Monday, January 3, 2011

The 1931 Rose Bowl: Alabama vs Washington State

The 1930 Alabama team prepares for the Rose Bowl in California.

As the 1930 football season began, Alabama was a program in transition. Between 1927 and 1930, The Crimson Tide had produced no better than a 6-3 record and hopes that Alabama football could rebound for a Southern Conference title - much less a Rose Bowl berth and a chance at a National Championship were - were small.

They got even smaller in April 1930 when head coach Wallace Wade announced he would resign at the end of the season to take the head coach position at Duke the following year. Wade handpicked Georgia assistant Frank Thomas as his successor and brought him on board his staff to ease the transition after the season. At the onset, the peculiar situation left little reason to expect better than the mediocre seasons that had gone before. But Wade believed he had a special group of players on his hands for the 1930 campaign and he made it clear to them what his goal was in preseason practices.

"Gentlemen," he told them. "I’m gonna win this damn championship this season and if you want to be part of it, let's get going. If there is anyone here who is not 100 percent committed, leave now."

As the season started, it became apparent his players had taken heed. Alabama began destroying opposing teams. "The thin red line is a think of the past, existing no more," opined sportswriter Everett Stupper in the Atlanta Journal Constitution after the game against Ole Miss. "The red elephants have replaced it at the Capstone."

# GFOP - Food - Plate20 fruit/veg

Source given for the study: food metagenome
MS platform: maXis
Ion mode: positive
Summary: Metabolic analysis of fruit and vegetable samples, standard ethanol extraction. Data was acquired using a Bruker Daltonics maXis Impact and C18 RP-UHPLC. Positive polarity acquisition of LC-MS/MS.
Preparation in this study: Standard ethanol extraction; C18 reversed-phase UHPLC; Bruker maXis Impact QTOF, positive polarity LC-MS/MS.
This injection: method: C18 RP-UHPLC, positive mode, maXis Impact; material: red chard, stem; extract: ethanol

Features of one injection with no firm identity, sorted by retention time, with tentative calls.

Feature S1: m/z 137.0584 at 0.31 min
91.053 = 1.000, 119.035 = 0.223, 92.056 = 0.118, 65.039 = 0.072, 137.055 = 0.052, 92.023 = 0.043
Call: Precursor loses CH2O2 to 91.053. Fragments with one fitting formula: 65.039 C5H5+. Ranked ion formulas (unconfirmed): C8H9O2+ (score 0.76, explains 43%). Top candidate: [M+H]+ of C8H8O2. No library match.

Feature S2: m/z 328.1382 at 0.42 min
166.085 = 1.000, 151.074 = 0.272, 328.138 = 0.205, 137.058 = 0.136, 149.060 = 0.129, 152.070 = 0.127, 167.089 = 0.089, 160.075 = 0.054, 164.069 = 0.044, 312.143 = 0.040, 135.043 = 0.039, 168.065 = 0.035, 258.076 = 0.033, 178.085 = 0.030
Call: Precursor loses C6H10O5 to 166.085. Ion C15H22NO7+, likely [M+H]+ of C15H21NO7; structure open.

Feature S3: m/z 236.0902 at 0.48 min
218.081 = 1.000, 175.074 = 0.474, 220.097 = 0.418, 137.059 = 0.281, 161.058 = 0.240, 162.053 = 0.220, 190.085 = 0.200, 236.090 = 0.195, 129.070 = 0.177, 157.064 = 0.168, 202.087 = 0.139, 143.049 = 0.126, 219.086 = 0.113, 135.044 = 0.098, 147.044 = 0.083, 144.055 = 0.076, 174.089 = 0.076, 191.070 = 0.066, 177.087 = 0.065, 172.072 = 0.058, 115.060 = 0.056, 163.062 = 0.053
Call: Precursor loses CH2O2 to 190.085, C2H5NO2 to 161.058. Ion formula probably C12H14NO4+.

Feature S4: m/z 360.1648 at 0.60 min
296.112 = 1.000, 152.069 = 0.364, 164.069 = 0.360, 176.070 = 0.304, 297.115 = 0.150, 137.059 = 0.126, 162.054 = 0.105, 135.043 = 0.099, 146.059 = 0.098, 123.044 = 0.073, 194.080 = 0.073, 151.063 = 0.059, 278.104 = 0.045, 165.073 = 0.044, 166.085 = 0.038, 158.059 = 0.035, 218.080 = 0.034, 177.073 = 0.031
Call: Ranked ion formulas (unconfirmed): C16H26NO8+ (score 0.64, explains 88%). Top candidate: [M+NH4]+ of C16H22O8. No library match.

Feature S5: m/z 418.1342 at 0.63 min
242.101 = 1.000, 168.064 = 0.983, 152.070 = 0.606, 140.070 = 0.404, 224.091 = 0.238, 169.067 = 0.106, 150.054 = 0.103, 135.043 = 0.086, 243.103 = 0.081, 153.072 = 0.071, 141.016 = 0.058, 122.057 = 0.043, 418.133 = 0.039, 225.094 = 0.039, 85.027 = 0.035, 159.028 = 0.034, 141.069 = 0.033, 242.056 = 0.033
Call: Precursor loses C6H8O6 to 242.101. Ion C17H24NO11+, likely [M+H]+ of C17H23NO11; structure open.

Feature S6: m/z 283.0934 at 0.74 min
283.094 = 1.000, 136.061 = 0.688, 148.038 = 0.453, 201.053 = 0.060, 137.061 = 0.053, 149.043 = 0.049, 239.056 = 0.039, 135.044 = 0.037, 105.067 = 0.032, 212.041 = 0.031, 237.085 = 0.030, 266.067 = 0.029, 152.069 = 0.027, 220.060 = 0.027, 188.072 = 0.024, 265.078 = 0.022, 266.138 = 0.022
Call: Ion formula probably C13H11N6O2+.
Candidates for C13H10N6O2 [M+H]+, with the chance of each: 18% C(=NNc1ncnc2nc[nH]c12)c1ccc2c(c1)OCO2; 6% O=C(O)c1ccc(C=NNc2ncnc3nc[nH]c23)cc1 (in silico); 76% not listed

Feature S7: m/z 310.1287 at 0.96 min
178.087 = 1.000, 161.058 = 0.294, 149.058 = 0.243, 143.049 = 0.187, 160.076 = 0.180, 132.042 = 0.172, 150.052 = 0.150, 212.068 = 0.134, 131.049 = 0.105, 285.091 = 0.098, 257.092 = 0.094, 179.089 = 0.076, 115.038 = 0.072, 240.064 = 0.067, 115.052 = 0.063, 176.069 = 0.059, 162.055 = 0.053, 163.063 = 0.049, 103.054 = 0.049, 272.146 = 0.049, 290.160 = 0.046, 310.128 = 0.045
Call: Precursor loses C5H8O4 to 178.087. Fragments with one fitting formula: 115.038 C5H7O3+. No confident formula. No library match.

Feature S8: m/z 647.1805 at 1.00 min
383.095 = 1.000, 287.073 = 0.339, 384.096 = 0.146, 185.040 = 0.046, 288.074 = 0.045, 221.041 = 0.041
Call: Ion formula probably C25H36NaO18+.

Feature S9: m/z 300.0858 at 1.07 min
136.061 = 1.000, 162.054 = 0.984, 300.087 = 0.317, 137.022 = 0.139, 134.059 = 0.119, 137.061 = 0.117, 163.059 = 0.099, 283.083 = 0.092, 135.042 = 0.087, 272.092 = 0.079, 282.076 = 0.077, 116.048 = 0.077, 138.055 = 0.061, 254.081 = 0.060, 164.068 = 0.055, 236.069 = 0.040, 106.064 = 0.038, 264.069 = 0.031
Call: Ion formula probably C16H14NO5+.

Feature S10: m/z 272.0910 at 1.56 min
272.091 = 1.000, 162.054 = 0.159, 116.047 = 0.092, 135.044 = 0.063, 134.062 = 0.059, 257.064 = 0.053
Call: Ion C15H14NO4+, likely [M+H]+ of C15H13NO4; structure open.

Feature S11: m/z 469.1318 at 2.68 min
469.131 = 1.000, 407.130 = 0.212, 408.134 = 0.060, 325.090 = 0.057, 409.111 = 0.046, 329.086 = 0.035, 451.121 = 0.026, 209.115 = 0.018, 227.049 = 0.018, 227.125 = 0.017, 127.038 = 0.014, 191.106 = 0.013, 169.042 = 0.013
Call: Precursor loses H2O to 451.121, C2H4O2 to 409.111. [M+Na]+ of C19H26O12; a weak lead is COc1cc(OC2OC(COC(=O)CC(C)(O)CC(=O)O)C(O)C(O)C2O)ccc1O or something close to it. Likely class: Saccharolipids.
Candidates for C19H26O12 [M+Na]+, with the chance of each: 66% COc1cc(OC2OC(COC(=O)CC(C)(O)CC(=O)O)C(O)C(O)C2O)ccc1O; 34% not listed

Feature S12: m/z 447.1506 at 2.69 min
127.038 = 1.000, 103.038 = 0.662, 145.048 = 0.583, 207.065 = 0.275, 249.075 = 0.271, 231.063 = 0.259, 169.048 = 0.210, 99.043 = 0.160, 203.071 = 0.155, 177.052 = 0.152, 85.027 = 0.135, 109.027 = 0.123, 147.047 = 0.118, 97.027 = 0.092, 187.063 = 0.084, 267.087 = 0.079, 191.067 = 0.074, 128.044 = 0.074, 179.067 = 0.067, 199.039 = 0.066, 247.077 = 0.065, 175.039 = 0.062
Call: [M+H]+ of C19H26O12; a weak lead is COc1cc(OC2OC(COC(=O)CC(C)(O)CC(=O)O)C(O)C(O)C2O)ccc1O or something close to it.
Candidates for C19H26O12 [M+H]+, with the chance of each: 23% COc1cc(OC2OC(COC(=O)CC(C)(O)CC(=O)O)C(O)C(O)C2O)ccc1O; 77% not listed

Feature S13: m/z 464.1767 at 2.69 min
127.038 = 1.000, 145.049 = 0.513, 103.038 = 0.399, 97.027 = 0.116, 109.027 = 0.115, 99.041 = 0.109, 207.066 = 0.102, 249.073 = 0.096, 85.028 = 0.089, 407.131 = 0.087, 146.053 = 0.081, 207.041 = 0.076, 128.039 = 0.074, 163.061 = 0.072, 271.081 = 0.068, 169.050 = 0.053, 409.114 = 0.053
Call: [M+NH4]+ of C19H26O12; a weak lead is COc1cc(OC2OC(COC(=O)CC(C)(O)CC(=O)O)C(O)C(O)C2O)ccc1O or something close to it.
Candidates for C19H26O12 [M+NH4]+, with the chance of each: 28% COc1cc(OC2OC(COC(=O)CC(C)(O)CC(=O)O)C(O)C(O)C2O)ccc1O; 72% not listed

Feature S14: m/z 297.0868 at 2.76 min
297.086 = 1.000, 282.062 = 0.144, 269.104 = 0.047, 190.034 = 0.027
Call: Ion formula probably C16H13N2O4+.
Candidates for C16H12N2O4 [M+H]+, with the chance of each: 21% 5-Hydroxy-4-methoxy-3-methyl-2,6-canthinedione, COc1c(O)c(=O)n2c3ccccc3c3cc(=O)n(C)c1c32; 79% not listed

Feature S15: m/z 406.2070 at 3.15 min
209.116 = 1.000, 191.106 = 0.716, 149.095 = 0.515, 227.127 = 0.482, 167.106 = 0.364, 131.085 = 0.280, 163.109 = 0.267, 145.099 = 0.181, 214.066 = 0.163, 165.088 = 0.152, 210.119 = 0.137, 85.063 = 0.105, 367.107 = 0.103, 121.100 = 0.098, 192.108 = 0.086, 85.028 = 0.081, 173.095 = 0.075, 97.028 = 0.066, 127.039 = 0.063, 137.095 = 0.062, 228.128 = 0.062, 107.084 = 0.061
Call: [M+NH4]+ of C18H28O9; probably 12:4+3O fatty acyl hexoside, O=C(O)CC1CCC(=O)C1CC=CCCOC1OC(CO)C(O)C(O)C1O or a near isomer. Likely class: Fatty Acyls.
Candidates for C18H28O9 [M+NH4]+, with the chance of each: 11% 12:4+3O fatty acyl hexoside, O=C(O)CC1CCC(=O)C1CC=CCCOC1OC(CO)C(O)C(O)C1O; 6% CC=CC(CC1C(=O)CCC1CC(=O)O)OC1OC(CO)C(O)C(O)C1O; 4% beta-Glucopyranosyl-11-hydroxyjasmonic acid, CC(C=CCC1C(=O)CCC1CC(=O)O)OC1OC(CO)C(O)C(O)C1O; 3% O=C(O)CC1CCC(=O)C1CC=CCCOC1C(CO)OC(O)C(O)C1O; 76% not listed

Wade’s squad was so strong defensively that he began starting the second team for the first quarter and putting the starters in after the second period had begun. The practice tended to demoralize opponents that had struggled against the "scrub" players for 15 minutes and saw the fresh starters enter the game. He used it in no less than eight games during the season. Alabama rolled up seven shutouts on their path to an undefeated regular season and the Southern Conference Championship.

The Crimson Tide had outscored their opponents 247 to 13 - just two teams, Tennessee and Vanderbilt, proved able to manage a single touchdown against Wade’s stingy defense. An invitation to play in the 1931 Rose Bowl followed.

Alabama's 1930 team
The opponent would be undefeated Washington State (then State College of Washington). The Cougars were led by Coach Orin E. "Babe" Hollingbery – who had amassed a 26-9-2 record between 1926 and 1929. Like Alabama, the 1930 Washington State squad had become the Pacific Coast Conference champions with a dominating defense. The line was anchored by All-American Mel Hein and Glenn "Turk" Edwards, considered two of the greatest players to emerge from the school’s long gridiron history.

Leading up to the New Year's Day game, Wade kept to his habit of rigorous practices – even on Christmas Day – and keeping his players under his watchful eye. Sightseeing was almost completely eliminated; Alabama players weren't even allowed to go see the famous Tournament of Roses parade.

"We did go on one little trip," recalled the team’s All-American tackle Fred Sington. "Out to an orange grove. We picked two oranges and came back. That was his big outing."